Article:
All that potential remains, though. Alfaro’s arm is one of the best in baseball right now, and he knows it. He begs runners to test him and seems to thrive on them being on base; you can almost see him gear up to show off the arm by angling his body with runners on. However, he still has quite a distance to go to become a complete catcher. His setup can get sloppy, with a lot of movement and back-and-forth sway. His framing and receiving are still works in progress; his glove sometimes takes pitches out of the zone. Further, his game-calling, pitch selection, and handling of his staff can be erratic, though these are the attributes most likely to grow simply through experience and maturity.
Alfaro has the ability to be an All-Star catcher, but does he have the motivation to focus on being a complete catcher? One scout mentioned that “he’s the type of catcher that goes 0-4 and runs to the batting cages rather than working on his defense and the pitching staff.”
Offensively, Alfaro has an average bat but plus-plus power. He is still something of a guess hitter and a free swinger, but he could still upgrade his hit tool. The show he puts on in batting practice is impressive, almost in competition with Joey Gallo. When I’ve watched him in game action, however, he seemed to lose focus when down in the count and swing defensively; he also showed a propensity to chase breaking pitches.
With some refinement defensively, a commitment to working with a pitching staff, and a smoothed approach at the plate, Alfaro could be an integral part of the trade that rebuilt the Phillies. â€“Colin Young
Thompson possesses great physicality and an innings-eating build along with smooth, compact, repeatable mechanics that allow him to get to a consistent arm slot (high three-quarters) to create great downward plane on his pitches. His sinker has a boring effect that seems to get up on hitters quickly. Typically, his fastball sits 89-93 mph, with the ability to pop 95 when needed while maintaining good command. If Thompson is off or high in the zone, it’s because he’s not finishing the pitch or getting over his front side. He’ll sometimes finish tall, which leads to his stuff flattening out. His breaking pitch is a slider that he relies on for strikeouts; it has great depth and bite at the end. His changeup is a work in progress, which you’ve heard before.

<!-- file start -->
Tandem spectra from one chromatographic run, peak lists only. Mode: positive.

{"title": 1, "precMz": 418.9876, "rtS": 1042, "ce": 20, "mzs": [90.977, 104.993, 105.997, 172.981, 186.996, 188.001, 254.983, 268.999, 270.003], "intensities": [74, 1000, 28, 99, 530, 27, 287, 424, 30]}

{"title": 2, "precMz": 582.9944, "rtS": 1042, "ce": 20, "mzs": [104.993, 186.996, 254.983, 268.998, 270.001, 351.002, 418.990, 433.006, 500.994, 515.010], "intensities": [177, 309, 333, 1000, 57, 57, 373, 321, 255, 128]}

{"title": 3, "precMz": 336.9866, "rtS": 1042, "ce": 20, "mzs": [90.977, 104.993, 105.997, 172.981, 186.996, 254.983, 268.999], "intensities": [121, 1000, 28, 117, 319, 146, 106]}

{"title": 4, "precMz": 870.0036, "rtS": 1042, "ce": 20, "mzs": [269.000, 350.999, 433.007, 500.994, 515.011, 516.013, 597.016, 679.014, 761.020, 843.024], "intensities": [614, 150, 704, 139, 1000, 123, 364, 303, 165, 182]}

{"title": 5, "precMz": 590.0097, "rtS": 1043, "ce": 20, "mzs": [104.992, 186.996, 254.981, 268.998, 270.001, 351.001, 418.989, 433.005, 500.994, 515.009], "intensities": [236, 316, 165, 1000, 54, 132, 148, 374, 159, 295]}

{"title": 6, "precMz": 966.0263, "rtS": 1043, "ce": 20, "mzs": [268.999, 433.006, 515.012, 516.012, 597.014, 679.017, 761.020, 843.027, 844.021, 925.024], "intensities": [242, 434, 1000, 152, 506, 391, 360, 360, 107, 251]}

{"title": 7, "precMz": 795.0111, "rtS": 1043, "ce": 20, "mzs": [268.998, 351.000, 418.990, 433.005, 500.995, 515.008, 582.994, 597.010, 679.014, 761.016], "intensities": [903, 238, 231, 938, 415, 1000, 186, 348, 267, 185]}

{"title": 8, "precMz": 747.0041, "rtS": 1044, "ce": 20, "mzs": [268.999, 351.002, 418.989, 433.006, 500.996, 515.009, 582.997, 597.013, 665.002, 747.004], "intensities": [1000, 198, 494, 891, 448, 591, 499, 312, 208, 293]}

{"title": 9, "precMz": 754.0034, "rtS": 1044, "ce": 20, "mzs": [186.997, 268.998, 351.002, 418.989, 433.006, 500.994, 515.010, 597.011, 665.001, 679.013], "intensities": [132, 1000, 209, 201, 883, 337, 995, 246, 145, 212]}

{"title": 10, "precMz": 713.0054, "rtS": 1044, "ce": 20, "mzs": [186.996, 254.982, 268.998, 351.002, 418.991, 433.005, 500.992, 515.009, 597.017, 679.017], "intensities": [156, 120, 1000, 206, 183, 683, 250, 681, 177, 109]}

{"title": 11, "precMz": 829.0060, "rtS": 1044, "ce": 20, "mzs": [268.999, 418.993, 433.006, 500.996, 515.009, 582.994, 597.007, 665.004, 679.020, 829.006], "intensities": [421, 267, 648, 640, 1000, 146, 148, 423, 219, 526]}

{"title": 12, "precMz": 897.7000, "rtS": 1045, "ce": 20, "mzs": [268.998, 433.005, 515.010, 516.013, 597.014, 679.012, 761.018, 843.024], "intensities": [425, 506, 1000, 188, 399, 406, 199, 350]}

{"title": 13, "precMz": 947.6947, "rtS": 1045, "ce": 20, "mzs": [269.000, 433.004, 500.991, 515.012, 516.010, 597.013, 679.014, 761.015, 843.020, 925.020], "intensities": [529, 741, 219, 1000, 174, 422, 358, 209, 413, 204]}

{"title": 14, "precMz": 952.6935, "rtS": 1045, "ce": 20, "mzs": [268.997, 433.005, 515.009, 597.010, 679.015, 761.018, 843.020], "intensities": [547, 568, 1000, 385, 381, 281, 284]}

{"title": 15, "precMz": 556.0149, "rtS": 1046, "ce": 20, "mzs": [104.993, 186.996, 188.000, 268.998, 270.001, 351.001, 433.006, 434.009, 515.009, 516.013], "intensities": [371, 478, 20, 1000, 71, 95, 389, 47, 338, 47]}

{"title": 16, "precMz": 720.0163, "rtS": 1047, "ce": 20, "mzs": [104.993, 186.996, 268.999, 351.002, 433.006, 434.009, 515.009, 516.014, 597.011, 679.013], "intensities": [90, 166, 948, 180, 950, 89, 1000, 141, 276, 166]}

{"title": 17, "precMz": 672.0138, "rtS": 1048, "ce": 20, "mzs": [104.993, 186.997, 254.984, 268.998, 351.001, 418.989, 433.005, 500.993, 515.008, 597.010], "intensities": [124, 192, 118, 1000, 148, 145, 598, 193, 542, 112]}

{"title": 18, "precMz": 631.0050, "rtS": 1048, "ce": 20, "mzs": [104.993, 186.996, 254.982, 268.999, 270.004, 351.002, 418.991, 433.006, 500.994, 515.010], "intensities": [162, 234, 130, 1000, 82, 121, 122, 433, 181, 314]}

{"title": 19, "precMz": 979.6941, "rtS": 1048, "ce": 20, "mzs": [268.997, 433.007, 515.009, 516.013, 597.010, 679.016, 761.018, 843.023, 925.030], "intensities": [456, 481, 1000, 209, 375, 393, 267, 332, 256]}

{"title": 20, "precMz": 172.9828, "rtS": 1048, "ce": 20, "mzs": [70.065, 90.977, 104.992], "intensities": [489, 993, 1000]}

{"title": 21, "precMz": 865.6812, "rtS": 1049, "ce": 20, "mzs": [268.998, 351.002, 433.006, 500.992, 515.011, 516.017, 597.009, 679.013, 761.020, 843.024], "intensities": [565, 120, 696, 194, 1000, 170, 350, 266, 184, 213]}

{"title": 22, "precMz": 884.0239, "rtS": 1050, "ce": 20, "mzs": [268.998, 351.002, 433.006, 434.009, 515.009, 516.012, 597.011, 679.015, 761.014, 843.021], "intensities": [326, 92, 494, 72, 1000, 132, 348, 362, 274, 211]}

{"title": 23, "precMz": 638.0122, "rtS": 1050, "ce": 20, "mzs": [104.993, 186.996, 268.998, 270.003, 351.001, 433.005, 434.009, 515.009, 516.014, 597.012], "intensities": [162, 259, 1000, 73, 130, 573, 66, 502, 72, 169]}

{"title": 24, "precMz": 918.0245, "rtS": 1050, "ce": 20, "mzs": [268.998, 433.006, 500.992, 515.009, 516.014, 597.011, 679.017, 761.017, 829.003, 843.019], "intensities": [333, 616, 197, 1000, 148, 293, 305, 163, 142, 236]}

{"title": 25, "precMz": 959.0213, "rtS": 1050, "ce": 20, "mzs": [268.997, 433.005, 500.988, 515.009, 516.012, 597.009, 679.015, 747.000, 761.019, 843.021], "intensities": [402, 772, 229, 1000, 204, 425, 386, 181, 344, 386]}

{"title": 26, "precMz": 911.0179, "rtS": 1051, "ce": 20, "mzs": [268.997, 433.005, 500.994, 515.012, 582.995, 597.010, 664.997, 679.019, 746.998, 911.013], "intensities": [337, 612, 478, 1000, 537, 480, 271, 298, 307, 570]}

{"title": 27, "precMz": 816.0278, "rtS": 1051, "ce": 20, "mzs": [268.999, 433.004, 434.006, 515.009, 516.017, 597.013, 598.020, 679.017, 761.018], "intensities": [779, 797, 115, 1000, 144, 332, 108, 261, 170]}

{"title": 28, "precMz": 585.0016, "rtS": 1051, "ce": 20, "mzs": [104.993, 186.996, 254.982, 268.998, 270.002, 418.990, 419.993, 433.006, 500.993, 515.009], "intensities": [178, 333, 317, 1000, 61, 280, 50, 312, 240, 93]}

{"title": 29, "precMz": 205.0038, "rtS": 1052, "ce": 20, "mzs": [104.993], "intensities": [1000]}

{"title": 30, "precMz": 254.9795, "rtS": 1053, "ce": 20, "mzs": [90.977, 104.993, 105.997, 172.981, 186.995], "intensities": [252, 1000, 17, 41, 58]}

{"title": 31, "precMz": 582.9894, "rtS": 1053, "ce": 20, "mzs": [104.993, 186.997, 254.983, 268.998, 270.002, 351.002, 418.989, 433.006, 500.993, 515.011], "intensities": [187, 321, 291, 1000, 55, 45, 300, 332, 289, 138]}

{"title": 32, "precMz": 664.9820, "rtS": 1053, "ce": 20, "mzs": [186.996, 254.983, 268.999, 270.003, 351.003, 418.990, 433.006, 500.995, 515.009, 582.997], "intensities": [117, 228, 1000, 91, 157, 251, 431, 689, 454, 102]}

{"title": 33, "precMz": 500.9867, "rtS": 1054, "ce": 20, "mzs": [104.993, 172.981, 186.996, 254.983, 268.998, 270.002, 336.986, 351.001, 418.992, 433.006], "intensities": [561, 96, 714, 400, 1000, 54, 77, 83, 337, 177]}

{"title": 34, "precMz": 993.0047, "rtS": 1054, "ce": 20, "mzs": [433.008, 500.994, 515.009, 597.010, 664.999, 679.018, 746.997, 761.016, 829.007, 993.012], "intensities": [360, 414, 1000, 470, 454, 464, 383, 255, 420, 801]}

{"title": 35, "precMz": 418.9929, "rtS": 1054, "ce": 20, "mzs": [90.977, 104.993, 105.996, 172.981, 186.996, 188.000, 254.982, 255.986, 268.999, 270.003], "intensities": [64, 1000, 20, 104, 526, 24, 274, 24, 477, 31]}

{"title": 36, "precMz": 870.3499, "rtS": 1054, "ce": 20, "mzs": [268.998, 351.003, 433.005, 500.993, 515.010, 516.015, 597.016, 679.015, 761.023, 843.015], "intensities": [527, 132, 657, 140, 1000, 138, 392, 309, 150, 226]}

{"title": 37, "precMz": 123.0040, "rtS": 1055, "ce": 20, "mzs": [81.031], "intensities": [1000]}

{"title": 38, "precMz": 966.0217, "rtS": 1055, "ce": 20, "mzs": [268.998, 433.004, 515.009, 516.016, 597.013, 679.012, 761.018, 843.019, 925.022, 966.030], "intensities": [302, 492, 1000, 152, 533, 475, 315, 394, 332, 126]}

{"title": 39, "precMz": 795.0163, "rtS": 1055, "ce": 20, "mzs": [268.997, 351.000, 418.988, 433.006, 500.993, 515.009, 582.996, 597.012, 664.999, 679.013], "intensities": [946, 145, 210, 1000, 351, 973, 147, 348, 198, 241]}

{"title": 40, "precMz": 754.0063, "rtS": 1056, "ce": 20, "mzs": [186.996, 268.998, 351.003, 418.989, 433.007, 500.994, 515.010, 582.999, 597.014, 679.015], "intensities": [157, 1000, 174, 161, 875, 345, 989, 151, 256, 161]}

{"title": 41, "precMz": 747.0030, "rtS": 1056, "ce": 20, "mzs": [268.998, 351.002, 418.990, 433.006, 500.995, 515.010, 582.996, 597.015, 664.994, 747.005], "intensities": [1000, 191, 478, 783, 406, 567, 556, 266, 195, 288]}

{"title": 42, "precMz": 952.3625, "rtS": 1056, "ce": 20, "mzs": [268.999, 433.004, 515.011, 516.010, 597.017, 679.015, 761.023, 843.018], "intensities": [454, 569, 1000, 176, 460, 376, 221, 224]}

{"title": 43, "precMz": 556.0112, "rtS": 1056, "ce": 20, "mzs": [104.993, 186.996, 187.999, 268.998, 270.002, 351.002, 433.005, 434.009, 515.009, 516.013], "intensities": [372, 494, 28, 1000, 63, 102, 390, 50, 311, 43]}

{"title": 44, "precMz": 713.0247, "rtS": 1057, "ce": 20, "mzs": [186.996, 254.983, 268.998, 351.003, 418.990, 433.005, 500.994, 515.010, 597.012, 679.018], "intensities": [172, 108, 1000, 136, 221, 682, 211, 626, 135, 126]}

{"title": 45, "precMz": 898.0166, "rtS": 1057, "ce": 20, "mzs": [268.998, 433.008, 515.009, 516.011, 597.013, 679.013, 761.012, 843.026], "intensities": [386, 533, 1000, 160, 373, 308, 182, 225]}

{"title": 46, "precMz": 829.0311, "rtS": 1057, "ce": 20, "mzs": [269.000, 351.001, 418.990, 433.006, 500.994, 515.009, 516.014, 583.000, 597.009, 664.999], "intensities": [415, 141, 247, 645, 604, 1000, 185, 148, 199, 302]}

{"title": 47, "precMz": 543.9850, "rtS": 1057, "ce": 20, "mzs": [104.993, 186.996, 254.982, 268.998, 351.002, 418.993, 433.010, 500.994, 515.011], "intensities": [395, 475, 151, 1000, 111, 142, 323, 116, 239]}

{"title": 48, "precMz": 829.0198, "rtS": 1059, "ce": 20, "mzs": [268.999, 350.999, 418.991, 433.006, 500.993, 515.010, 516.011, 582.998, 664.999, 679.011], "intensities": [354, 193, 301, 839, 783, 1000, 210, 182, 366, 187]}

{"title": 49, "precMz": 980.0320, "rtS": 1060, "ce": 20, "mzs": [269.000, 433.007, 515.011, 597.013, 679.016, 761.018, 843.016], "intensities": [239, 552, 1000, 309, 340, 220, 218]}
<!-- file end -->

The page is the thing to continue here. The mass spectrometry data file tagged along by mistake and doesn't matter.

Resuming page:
Thompson looks quite comfortable on the mound and competes well. He doesn’t get rattled easily. His last three starts have been rough (15 earned runs in just 13 2/3 innings) and his overall walk totals are high (30 in 87 2/3 IP), but Thompson is more than capable of making the necessary adjustments to finish strong this season. –Colin Young
Eickhoff has a four-pitch mix, but could shelve two secondaries if he ends up in the bullpen, as some have projected. His solid fastball sits 92-95 mph with life as a starter, and he’s run it up to 97 in later innings, when he makes it to later innings. His curveball is the best secondary, a 12-6 breaker that flashes plus at times. His changeup and slider have shown improvement over the last two seasons, but are still average pitches at best. Despite above-average strikeout rates at many of his minor-league stops, Eickhoff’s command will come and go, as he’s taken a no-hitter 8 2/3 innings in Triple-A, yet other times fails to get out of the fifth. â€“Kate Morrison
Asher’s best comp is probably Colby Lewis; they’re both big, strong, bottom-of-the-rotation starters with the potential to eat innings. Asher, as you’d expect from that comp, has the standard starter’s four-pitch mix: fastball in the 92-94 range, occasionally touching 95; a good slider that can catch hitters off-guard; a steady changeup; and an improving curveball that can bleed into the slider range and come off slurvy. The right-hander has struggled some in his time in Triple-A, allowing more home runs already this year than in any previous season. It’s all yawn-worthy, and nobody will blame you for failing to get jazzed over Asher’s low ceiling, but an essentially surefire major leaguer as the fifth piece in a trade isn’t such a bad thing. –Kate Morrison
Harrison isn’t anything more than an NL-only play, but the move into the NL—and particularly the weak NL East—gives him a slight uptick in short-term value for 2015. He isn’t a good source for wins, but Harrison plays in mono formats and can be streamed in deeper mixed leagues in weaker matchups if needed. –Mike Gianella